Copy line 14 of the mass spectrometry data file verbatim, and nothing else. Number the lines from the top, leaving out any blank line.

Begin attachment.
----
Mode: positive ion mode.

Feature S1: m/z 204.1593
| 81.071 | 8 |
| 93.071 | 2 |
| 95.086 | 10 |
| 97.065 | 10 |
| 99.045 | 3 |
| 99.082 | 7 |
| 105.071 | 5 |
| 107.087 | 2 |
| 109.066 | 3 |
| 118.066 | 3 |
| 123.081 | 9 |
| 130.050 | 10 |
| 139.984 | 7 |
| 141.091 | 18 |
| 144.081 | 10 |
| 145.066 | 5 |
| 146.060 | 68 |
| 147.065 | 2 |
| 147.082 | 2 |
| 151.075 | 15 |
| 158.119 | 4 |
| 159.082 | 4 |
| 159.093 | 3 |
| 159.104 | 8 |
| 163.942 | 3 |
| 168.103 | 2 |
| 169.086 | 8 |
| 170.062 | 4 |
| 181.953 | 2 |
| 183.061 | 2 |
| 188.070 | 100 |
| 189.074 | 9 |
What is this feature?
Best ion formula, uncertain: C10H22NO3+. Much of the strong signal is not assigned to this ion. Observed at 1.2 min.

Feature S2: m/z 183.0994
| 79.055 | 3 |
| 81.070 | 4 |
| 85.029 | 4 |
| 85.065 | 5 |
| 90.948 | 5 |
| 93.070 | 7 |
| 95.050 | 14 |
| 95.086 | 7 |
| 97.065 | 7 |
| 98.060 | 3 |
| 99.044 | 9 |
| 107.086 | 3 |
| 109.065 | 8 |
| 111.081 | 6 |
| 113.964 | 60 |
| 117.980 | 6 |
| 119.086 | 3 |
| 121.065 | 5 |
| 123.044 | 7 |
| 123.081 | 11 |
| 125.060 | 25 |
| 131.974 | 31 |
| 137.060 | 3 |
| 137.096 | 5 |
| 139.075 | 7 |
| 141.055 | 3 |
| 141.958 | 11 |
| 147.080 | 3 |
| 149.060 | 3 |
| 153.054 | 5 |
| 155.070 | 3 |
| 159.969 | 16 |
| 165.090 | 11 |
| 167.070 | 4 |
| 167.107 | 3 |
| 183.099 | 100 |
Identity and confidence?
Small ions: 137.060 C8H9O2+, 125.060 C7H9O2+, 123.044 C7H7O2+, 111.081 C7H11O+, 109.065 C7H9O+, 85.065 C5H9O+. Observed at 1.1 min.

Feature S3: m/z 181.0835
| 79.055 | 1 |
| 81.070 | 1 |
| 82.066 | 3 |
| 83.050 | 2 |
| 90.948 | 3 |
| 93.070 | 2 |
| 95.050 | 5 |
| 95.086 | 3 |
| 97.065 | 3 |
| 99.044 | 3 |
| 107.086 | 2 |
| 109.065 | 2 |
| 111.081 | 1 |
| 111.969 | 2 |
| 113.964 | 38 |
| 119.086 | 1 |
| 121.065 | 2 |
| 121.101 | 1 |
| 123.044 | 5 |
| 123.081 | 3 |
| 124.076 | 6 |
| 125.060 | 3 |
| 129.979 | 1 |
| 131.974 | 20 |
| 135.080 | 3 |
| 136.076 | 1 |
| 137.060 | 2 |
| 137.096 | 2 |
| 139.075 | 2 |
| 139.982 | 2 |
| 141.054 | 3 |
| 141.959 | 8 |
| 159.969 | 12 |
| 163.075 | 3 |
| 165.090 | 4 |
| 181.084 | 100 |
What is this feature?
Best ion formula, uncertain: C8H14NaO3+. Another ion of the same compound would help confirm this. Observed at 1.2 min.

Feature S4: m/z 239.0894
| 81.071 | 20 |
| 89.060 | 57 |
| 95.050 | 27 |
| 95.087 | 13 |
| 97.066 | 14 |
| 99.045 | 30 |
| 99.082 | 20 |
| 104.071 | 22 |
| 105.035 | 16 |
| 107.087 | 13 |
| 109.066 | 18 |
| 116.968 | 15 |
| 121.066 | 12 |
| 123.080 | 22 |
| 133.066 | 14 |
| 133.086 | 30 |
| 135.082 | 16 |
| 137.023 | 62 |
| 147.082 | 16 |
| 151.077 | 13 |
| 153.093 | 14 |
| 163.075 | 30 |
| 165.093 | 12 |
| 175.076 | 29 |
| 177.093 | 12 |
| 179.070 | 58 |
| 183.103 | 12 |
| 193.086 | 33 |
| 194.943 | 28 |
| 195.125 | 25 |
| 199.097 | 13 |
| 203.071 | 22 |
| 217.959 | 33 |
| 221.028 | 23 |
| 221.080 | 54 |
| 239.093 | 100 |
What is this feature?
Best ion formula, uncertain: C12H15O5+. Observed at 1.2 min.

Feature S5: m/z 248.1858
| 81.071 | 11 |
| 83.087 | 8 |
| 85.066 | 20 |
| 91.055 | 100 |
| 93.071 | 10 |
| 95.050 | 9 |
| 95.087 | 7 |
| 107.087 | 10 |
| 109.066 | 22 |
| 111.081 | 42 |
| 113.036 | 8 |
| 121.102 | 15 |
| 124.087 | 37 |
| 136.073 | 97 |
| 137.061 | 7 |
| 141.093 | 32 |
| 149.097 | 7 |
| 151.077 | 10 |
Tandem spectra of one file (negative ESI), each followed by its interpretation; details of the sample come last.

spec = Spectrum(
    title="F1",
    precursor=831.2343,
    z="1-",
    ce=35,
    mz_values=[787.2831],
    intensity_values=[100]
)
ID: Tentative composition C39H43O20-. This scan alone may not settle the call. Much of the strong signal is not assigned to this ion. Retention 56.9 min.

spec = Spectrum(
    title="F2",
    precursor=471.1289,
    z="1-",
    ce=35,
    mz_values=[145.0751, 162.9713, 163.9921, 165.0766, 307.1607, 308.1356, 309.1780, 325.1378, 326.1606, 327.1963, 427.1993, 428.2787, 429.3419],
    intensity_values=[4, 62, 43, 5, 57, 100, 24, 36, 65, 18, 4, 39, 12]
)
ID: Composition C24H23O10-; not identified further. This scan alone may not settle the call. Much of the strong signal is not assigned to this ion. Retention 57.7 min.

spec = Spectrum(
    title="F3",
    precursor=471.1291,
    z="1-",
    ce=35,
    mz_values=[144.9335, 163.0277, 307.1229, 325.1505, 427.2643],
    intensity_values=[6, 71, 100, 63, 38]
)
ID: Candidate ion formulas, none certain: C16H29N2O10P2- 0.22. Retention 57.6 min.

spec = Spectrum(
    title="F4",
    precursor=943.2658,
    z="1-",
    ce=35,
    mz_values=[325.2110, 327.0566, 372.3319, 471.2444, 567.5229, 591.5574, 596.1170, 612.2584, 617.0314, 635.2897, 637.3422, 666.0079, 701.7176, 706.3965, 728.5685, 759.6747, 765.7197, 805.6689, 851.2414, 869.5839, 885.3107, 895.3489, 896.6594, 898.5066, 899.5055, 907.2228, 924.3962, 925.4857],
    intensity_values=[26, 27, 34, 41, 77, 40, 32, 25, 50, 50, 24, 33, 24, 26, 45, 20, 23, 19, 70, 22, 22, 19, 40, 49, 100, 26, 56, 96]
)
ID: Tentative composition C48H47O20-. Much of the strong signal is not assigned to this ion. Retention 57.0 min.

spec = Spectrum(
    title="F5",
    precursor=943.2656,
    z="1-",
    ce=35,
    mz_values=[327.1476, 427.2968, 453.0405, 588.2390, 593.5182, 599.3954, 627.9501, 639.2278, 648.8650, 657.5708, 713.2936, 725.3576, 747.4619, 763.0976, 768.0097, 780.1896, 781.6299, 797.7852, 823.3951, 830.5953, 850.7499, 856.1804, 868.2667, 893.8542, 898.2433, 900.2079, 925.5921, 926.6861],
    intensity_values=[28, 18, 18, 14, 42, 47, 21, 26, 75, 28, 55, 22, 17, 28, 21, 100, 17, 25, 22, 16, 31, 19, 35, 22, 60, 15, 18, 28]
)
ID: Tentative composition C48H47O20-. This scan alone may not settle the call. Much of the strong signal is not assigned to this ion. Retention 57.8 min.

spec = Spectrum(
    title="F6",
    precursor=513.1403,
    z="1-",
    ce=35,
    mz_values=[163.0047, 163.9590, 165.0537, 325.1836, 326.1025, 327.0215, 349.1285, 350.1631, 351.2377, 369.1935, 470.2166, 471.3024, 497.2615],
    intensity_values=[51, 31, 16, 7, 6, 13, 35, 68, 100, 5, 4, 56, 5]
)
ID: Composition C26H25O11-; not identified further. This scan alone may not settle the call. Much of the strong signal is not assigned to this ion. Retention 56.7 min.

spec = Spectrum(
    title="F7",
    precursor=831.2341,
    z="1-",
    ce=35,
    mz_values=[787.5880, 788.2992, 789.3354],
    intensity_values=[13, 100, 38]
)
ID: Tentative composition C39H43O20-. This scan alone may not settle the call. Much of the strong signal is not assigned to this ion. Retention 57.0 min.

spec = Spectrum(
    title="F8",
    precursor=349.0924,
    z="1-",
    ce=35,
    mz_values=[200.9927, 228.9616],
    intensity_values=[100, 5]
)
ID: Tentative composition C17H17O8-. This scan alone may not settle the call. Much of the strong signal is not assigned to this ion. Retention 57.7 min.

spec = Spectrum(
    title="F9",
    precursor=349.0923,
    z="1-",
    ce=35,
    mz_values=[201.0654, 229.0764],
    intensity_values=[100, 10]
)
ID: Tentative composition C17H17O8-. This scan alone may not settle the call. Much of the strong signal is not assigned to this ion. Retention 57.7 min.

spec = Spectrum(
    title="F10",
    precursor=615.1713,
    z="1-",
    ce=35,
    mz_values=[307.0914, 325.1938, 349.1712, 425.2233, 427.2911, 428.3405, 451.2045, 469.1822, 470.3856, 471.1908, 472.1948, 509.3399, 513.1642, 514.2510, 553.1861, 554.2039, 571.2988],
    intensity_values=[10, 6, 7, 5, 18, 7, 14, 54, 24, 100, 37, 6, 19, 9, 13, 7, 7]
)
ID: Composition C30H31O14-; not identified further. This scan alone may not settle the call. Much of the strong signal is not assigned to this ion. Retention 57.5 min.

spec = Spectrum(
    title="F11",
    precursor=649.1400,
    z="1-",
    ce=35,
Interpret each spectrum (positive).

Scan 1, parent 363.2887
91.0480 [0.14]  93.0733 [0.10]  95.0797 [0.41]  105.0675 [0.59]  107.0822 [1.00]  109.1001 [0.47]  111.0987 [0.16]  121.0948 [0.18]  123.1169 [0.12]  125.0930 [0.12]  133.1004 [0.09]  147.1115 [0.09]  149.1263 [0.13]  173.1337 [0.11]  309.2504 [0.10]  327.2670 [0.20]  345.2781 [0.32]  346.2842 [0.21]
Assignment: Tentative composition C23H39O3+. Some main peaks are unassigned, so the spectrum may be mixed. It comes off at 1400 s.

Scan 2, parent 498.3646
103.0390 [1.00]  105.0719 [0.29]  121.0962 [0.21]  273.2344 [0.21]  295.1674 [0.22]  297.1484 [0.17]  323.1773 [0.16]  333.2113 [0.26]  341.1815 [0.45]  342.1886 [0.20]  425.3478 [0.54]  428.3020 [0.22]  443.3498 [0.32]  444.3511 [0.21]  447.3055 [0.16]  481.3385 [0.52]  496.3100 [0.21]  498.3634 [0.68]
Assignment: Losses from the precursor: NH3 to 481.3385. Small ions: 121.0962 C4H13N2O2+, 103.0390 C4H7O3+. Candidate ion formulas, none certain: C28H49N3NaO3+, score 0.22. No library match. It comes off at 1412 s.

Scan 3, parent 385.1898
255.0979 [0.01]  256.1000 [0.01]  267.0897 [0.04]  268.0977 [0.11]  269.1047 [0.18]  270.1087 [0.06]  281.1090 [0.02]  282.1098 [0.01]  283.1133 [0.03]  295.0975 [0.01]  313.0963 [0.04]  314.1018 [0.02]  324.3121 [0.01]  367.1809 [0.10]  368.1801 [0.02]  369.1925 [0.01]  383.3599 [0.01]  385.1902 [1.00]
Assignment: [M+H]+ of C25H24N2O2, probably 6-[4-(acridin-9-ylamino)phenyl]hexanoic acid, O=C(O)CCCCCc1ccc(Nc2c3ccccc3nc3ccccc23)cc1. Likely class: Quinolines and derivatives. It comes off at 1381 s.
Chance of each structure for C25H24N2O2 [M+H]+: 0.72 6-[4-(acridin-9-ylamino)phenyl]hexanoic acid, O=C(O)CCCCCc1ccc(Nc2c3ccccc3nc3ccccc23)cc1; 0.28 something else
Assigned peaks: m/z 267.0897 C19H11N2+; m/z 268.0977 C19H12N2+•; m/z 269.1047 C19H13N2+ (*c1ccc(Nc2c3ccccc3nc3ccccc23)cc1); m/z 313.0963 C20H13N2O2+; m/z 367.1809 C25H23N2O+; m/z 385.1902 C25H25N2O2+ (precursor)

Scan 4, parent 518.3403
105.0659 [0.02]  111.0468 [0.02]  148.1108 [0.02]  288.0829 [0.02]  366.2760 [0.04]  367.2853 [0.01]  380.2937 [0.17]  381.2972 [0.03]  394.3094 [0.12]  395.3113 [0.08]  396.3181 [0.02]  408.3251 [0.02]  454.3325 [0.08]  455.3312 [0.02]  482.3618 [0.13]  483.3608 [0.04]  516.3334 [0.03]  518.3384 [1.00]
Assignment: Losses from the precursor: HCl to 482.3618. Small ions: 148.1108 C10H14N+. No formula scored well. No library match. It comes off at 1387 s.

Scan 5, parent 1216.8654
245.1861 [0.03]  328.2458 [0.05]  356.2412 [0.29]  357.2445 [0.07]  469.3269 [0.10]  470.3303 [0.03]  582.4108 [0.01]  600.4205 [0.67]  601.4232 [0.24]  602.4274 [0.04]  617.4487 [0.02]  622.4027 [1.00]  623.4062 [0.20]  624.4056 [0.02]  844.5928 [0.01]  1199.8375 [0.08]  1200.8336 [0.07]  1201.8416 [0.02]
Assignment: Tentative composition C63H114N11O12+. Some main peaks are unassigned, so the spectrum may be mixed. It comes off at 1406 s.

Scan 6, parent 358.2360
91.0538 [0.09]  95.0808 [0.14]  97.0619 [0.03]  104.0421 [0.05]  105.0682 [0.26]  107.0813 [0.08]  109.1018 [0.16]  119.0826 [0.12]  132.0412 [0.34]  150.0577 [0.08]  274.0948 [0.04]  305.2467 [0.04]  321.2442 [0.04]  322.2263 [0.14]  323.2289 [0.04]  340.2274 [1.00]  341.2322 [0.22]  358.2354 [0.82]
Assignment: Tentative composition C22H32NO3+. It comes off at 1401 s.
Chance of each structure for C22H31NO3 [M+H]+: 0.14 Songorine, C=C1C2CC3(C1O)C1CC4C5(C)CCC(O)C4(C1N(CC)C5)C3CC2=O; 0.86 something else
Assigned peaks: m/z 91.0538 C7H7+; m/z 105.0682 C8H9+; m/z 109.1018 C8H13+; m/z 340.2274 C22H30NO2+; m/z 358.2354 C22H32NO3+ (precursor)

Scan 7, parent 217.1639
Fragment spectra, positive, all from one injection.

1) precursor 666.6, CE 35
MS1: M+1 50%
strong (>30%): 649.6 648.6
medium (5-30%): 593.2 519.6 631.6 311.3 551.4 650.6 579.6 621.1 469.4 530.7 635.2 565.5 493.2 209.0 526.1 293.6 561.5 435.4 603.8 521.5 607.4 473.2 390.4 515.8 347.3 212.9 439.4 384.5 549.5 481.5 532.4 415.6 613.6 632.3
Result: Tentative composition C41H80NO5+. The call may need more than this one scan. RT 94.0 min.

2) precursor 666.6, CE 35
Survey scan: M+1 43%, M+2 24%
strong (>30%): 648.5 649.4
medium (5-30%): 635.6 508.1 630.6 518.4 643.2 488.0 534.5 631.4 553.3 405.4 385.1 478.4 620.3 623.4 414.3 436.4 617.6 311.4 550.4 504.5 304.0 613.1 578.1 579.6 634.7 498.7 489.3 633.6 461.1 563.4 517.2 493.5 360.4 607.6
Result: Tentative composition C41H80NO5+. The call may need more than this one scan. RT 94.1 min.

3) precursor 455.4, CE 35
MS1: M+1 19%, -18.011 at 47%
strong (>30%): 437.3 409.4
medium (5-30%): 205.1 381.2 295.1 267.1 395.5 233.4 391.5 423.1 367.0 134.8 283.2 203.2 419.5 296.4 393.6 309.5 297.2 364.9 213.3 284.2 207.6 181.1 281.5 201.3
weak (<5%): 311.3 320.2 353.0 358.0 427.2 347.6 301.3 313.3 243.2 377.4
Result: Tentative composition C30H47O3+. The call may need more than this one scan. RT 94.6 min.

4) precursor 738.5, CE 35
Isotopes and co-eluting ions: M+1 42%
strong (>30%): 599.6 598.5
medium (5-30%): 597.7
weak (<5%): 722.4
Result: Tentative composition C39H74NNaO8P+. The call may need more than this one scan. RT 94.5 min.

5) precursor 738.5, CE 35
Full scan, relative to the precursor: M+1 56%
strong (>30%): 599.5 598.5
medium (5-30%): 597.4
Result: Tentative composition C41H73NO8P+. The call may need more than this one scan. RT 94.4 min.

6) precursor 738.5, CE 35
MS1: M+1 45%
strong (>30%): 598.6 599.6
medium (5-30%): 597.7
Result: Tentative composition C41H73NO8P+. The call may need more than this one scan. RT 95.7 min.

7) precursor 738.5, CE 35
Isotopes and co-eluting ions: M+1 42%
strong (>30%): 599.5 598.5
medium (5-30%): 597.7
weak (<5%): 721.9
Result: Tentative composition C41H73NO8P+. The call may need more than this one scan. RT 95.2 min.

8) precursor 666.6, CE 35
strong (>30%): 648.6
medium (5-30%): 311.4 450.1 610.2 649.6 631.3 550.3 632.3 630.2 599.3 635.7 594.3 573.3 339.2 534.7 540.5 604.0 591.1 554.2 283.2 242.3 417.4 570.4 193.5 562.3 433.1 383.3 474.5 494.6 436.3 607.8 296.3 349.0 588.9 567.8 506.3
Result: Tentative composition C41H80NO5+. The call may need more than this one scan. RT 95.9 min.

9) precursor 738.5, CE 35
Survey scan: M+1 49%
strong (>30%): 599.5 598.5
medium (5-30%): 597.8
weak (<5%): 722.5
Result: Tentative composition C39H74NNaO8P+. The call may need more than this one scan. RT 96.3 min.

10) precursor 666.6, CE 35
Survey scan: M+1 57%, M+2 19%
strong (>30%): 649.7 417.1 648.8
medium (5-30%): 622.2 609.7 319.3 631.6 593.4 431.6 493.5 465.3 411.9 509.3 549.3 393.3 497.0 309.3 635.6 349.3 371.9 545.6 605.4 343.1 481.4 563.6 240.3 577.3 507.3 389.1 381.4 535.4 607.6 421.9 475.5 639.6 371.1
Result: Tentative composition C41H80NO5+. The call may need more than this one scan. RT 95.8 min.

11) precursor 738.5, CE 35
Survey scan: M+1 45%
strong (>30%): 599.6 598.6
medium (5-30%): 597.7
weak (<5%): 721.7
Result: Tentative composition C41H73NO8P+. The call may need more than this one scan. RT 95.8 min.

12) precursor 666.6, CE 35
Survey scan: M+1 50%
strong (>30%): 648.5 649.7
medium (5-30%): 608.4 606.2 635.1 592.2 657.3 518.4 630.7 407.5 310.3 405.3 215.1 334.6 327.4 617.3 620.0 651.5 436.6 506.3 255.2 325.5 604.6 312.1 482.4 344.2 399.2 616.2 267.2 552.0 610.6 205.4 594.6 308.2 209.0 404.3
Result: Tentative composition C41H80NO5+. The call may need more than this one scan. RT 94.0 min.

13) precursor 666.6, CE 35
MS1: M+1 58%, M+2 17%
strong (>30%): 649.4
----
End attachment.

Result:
| 130.050 | 10 |